# The Space Hose

by gutemine
Tags: hose, space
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P: 59
 Quote by russ_watters Before you can say strength is not an issue, you need to actually calculate the pressure required inside the hose at the bottom. Of one thing I can guarantee you without doing the calculation: the pressure will not be trivial. It will matter.
I actually calculated the pressure as good as I could (and included this in the slides). I'm fully aware that the calculation is good only for maybe the first few km at the bottowm (and I'm not even sure about this), but because the airpressure goes down dramatically beyond a few km (50% after 5km) these are the critical ones, so using this formular up to the top should OVER estimate the problem, shouldn't it ?

 Quote by russ_watters The question is so badly conceived as to be unanswerable. If you supply 1 bar of pressure at the bottom of the hose, no air will flow because that's the static pressure of the column of air. You need to provide greater than 1 bar of pressure to make the air flow.
Sorry for the bad wording, but this is a language problem for me (Englis is not my mother language) If the hose would be vertically - one end 1 bar (standard athmosphere) and the other end of the hose open to a huge vacuum chamber, allowing for a reasonable time of stationary flowing would be probably have been a more precise description.

But if I understand you right the pressure gradient should be similar to a hose at 1 bar all the time and 1 bar surpluss at on end (=2bar) , and open to the 1 bar atmosphere at the other end ?

 Quote by russ_watters Without the weight of the hose, you can't calculate the pressure gradient.
This is what the slides do - asuming a minimal size of the hose which would be reaslistically within the N-proze budget (I just googles PE foild prozes and checked what diameter and thickness I could afford)

After getting this weight (300-1000kg for 100km = amazingly low) I checked how fast the flow would need to be to create this weight as friction loss = power on the wall of the hose in the direction of flow.

 Quote by russ_watters So you need to select a possible material first, find its weight, then calculate the required friction force to hold it up. Based on what you said in your second post, it sounds like you deceived him. Did you tell him that it was at 100 km altitude and supported by the hose? Because in your second post, you said "being outside of the launch device" which makes it sound like it isn't still supported by the hose.
This is exactly what I did (but I decided on a payable and available material first - as the slides say - I hate to wait for nano-tubes) Paul is fully aware of this - but other teams which plan to combine balloon with rocket launch also decided first to build and test their ballon for reaching the 30km (and not any real orbital speed there either - even on a very windy day) - and he didn't bann them either - why should he, because they also meet the spirit of the N-priize and have the same unrealistic chance to succeed.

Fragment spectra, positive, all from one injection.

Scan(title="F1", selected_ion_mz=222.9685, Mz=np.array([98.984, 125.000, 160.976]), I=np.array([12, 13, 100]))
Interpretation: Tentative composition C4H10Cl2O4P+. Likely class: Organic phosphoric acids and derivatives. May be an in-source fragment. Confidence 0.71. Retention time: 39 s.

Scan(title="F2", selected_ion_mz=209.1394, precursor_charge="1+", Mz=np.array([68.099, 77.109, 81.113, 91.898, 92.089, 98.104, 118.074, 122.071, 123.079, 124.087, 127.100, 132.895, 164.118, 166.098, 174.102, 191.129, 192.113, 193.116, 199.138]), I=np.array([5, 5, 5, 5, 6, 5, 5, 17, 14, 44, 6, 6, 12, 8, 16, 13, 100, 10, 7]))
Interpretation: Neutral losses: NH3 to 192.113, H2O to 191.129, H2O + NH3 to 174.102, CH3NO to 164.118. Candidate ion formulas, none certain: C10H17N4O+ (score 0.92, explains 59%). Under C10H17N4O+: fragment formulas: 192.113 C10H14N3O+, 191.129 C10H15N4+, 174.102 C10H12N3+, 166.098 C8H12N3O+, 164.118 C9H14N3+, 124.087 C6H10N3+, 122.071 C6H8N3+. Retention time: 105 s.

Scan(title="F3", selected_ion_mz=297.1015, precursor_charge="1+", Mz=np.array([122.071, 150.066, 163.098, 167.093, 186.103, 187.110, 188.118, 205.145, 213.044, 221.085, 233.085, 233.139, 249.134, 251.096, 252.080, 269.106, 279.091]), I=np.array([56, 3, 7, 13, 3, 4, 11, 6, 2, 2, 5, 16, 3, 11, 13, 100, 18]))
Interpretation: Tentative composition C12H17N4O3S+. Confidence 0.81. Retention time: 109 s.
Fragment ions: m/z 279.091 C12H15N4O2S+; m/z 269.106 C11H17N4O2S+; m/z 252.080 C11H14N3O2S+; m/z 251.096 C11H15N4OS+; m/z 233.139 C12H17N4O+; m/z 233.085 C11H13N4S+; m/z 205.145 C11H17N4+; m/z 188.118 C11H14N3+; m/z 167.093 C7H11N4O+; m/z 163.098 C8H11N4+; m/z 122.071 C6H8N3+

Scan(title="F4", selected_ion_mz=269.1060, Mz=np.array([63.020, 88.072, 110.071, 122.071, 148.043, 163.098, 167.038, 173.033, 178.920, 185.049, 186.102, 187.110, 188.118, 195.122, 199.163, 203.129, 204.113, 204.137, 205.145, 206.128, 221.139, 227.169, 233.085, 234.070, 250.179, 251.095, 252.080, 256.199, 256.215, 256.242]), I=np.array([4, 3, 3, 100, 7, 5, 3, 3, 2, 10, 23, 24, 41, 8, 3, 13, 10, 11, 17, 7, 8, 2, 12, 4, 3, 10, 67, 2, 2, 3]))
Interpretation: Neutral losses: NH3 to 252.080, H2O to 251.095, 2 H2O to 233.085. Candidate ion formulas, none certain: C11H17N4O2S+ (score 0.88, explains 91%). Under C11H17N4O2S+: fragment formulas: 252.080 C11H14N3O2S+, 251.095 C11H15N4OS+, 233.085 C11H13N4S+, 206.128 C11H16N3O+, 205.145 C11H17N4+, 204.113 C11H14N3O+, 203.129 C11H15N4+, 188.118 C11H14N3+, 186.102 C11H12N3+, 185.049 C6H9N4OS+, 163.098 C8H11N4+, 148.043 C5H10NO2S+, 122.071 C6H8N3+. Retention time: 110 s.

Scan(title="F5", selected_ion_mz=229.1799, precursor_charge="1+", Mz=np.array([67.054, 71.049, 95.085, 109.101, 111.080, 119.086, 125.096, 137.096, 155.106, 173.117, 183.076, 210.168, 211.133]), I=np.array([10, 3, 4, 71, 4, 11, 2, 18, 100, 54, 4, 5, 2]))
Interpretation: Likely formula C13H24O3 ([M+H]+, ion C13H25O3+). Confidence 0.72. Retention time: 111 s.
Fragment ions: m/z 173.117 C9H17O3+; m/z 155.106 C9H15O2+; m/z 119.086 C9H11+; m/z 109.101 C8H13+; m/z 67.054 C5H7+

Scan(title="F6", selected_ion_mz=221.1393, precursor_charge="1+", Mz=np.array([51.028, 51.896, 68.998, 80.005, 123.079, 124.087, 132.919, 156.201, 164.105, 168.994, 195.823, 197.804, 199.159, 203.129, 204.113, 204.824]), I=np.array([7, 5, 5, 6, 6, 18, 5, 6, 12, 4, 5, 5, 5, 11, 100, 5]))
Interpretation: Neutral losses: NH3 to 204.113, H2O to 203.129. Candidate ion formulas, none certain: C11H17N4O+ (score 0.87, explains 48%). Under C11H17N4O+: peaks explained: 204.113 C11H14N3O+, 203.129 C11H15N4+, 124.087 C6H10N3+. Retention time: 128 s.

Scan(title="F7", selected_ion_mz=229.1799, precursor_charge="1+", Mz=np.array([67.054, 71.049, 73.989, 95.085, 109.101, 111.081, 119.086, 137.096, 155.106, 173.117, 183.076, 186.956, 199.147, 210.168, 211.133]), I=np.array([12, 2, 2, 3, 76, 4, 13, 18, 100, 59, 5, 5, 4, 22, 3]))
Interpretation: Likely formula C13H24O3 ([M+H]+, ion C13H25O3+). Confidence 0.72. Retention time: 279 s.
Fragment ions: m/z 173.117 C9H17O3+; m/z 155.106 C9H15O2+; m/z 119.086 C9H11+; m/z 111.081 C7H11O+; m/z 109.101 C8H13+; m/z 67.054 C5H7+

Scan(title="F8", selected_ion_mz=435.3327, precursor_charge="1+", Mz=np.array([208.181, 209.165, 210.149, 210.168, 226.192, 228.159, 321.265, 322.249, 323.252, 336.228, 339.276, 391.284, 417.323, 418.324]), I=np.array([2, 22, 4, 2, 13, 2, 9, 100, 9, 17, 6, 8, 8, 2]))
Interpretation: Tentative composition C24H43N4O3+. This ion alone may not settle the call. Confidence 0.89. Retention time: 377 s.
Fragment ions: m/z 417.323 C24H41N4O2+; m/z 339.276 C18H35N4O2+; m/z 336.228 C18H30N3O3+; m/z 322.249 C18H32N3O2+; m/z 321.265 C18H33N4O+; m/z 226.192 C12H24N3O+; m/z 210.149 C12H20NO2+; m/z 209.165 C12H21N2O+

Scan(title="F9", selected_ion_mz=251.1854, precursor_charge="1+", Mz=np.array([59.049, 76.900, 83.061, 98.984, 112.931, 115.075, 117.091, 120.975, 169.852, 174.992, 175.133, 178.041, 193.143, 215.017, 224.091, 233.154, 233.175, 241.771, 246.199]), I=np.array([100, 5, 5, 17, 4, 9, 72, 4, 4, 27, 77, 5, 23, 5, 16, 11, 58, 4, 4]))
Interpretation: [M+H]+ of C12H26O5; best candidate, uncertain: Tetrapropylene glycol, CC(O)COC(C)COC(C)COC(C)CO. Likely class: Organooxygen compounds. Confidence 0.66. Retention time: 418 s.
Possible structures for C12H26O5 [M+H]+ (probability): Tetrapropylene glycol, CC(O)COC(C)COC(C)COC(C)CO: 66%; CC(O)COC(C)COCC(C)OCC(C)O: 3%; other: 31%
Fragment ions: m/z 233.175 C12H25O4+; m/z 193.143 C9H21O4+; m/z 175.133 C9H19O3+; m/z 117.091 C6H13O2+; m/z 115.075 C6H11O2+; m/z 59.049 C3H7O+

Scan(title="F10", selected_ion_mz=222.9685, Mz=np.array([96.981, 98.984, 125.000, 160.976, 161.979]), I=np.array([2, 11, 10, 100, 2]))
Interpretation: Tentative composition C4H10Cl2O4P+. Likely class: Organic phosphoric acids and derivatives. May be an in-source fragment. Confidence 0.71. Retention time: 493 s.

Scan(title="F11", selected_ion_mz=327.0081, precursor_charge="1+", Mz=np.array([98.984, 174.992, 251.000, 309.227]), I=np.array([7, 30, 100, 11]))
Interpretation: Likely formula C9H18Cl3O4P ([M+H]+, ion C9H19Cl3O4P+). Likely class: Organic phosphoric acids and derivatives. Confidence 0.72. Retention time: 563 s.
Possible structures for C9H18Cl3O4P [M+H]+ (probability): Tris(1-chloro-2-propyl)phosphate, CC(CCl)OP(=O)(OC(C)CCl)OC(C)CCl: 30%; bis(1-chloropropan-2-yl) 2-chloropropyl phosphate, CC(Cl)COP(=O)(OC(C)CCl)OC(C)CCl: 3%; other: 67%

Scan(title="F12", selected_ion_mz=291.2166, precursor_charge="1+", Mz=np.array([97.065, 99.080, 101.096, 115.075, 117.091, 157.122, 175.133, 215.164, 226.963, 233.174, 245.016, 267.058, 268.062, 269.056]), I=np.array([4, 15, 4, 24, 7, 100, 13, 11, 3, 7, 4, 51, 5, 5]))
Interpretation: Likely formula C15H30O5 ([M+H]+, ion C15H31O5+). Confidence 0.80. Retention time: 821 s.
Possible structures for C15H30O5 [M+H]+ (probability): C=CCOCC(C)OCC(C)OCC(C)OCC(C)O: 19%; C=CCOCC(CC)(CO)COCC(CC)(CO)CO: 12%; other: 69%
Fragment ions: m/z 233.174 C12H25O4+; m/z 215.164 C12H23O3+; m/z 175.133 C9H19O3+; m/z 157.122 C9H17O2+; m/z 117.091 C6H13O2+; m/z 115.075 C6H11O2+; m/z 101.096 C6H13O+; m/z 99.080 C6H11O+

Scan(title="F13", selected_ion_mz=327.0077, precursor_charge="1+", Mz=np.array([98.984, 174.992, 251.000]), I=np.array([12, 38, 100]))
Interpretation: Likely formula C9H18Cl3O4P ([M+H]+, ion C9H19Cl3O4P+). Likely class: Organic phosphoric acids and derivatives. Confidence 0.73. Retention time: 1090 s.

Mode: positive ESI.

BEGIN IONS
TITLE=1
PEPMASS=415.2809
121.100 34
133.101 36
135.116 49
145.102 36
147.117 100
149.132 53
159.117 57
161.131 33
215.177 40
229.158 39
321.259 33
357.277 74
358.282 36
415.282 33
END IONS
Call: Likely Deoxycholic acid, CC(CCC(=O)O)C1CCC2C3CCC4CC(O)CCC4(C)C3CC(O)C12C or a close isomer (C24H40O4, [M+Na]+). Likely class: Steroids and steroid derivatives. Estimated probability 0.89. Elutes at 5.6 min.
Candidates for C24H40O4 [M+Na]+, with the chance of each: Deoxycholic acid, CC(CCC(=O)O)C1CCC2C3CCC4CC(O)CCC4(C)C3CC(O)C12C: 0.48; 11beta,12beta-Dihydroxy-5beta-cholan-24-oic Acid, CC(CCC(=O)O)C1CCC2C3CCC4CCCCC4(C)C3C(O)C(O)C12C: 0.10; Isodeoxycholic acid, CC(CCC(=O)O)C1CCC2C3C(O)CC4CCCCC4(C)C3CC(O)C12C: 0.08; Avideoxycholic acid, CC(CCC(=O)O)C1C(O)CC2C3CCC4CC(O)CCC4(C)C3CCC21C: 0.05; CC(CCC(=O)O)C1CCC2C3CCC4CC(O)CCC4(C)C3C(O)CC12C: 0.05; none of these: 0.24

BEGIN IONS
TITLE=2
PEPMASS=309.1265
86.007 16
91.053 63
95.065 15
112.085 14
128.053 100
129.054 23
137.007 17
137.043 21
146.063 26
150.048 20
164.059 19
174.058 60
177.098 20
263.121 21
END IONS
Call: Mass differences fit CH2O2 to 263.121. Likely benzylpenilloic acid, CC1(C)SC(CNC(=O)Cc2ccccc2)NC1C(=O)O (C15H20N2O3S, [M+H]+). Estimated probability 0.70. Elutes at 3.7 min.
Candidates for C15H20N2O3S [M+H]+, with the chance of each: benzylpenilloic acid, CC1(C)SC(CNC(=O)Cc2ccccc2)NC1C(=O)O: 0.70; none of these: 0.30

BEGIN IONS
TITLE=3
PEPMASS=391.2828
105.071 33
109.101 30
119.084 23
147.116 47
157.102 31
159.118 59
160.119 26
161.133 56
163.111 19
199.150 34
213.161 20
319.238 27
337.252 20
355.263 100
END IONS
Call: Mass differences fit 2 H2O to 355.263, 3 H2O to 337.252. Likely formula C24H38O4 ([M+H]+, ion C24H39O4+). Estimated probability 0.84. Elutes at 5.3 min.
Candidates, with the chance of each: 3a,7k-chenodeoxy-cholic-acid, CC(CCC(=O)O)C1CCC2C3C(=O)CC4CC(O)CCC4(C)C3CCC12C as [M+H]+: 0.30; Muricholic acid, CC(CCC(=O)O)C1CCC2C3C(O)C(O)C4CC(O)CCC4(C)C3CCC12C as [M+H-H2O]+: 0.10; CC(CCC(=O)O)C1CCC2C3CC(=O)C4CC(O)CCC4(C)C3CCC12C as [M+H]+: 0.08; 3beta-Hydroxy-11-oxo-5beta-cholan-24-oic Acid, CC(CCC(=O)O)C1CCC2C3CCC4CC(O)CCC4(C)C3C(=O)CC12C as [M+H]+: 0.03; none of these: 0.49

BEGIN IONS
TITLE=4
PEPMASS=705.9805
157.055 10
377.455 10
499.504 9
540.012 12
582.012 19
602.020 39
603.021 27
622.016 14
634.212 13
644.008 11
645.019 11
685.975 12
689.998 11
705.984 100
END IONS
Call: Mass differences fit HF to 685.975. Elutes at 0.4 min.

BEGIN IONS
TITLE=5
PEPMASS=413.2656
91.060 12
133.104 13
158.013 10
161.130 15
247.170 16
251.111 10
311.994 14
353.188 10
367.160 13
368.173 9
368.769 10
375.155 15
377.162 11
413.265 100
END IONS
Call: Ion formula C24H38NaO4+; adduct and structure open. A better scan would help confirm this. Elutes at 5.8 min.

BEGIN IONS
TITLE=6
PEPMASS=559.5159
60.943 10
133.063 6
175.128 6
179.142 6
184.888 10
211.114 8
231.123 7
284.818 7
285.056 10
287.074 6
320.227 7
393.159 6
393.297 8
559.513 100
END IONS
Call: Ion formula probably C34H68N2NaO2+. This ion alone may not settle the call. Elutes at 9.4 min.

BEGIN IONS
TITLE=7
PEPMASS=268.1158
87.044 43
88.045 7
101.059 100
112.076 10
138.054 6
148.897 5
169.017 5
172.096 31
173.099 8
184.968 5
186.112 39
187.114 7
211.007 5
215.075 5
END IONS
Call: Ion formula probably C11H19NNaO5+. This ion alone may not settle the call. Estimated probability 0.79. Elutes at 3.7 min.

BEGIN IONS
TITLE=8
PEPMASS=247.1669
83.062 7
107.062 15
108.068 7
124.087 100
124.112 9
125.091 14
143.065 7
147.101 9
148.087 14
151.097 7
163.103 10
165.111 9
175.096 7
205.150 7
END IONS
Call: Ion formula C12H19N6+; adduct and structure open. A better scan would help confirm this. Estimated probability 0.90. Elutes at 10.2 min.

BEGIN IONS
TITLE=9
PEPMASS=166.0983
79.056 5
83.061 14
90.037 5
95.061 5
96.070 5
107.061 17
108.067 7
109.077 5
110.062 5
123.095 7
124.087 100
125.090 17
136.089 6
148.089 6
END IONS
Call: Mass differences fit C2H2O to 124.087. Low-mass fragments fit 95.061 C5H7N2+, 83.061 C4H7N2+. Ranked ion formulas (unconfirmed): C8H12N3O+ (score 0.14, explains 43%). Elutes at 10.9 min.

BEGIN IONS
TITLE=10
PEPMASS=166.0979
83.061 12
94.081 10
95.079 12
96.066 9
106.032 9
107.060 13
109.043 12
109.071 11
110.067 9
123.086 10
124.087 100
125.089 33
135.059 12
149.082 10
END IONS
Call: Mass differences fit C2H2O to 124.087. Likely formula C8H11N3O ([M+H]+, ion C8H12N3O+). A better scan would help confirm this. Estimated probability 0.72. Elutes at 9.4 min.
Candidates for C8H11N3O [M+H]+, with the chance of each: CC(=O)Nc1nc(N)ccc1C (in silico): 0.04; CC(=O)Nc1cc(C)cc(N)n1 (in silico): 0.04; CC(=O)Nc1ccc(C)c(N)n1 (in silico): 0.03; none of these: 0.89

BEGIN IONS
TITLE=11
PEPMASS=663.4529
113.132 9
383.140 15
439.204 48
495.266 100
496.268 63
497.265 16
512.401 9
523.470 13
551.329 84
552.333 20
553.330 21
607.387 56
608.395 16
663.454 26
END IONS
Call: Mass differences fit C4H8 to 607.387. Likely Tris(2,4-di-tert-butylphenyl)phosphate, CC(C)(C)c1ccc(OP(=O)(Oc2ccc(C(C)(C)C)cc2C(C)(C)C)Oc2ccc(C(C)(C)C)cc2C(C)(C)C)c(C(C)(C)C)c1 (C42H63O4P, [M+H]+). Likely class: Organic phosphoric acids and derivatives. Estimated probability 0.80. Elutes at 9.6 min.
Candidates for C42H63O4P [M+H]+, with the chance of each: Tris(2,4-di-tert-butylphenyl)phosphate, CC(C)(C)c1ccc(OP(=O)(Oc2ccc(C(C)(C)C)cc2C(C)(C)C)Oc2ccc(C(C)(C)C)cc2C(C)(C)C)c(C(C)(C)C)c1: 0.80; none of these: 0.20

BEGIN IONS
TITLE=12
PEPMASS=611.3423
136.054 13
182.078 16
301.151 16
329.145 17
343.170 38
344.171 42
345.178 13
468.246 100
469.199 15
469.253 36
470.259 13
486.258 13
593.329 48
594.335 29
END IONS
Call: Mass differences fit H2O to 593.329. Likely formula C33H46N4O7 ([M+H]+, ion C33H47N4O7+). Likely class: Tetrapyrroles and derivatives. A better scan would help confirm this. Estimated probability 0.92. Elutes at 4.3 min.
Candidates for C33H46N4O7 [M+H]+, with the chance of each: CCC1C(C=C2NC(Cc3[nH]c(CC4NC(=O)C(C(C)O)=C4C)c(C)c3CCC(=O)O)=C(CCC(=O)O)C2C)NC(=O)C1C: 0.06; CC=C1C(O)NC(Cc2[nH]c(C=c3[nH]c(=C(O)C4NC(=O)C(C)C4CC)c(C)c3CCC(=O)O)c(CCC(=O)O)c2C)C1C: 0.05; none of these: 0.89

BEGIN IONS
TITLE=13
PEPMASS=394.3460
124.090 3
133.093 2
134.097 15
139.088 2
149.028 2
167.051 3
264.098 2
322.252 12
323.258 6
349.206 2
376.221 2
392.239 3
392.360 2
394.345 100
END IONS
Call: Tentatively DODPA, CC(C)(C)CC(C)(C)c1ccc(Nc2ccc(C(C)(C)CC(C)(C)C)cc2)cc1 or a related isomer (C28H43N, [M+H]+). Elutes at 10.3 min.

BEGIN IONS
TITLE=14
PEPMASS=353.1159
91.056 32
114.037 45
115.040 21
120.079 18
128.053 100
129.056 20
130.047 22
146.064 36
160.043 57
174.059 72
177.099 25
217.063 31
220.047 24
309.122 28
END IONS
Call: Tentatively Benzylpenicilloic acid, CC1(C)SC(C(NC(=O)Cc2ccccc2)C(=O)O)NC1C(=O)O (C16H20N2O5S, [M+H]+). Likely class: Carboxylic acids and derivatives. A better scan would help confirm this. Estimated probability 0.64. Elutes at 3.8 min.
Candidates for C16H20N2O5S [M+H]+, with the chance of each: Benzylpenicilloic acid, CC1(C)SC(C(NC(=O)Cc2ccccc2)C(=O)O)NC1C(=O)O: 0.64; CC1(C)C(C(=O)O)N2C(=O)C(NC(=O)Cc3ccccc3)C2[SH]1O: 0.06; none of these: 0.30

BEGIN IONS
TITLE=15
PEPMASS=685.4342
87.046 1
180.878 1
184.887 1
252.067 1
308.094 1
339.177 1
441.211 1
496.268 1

And it should be possible to feed air ONLY with the needed kinetic energy to be eaten up by the friction and not a dramatic pressure surpluss too, but the slides also contain the calculation for the 0,6 bar needed if all pressure loss would have to be feeded. And I checked with the tank strength formular that the pulling strenght of dyneema could hold this not really exciting pressure (unless you are a thin PE foild) even at the bottom. But I'm not even sure if this pressure surpluss strength would be needed. That is the great thing about Bernoully that he shows how easily you can convert pressure and flowspeed (only a diamter change away) - and the friction is going up with the v² in case of turbulent flow. You now get ecactly the weakness point in the inflatable space tower approach, and the strength of using the friction force. But the slides also contain a calculation on the wors case (hose closed at the top), then the pressure is only slightly higher even in the worst case of a cyclinder with all the 300km weight on top - simple piston formular what supressure you get - but I' m not sure if this is correct to be overlayed on top of the hydrostatic pressure ?

 Quote by russ_watters In the rules, it says the satellite cannot be attached to the launch vehicle. So it is clear to me that just sitting on top of a tower - at any altitude - does not qualify. You're missing the point: just achieving 100km of altitude and sitting on a tower doesn't solve the problem they are trying to solve. Getting into orbit is a big problem and solving it is the goal of the N-Prize. Just sitting on a 100km tower - as daunting a challenge as that is - is much easier than getting into orbit. Once you are clear with the N-Prize organizers about the concept, they will realize that your device does not meet their criteria.
Yes, but if somebody would be able to build a canaon on ground which creates orbital speed on its outlet (but no height at all - the inverse problem of the space hose) he would also qualify if he at least has an idea how to solve the height problem (maybe by pointing it upwards, double the speed and overcome the air resistance by using a big buble gum ball shield conitinuously bringing as isolation for protecting the N-SAT inside -- why not let him participate and have fun trying ? And yes, I'm aware that his N-SAT would be smashed when leaving a normal cannon (unless maybe it would be just rolled alluminium foil and not expensive electronics - sorry for the joke)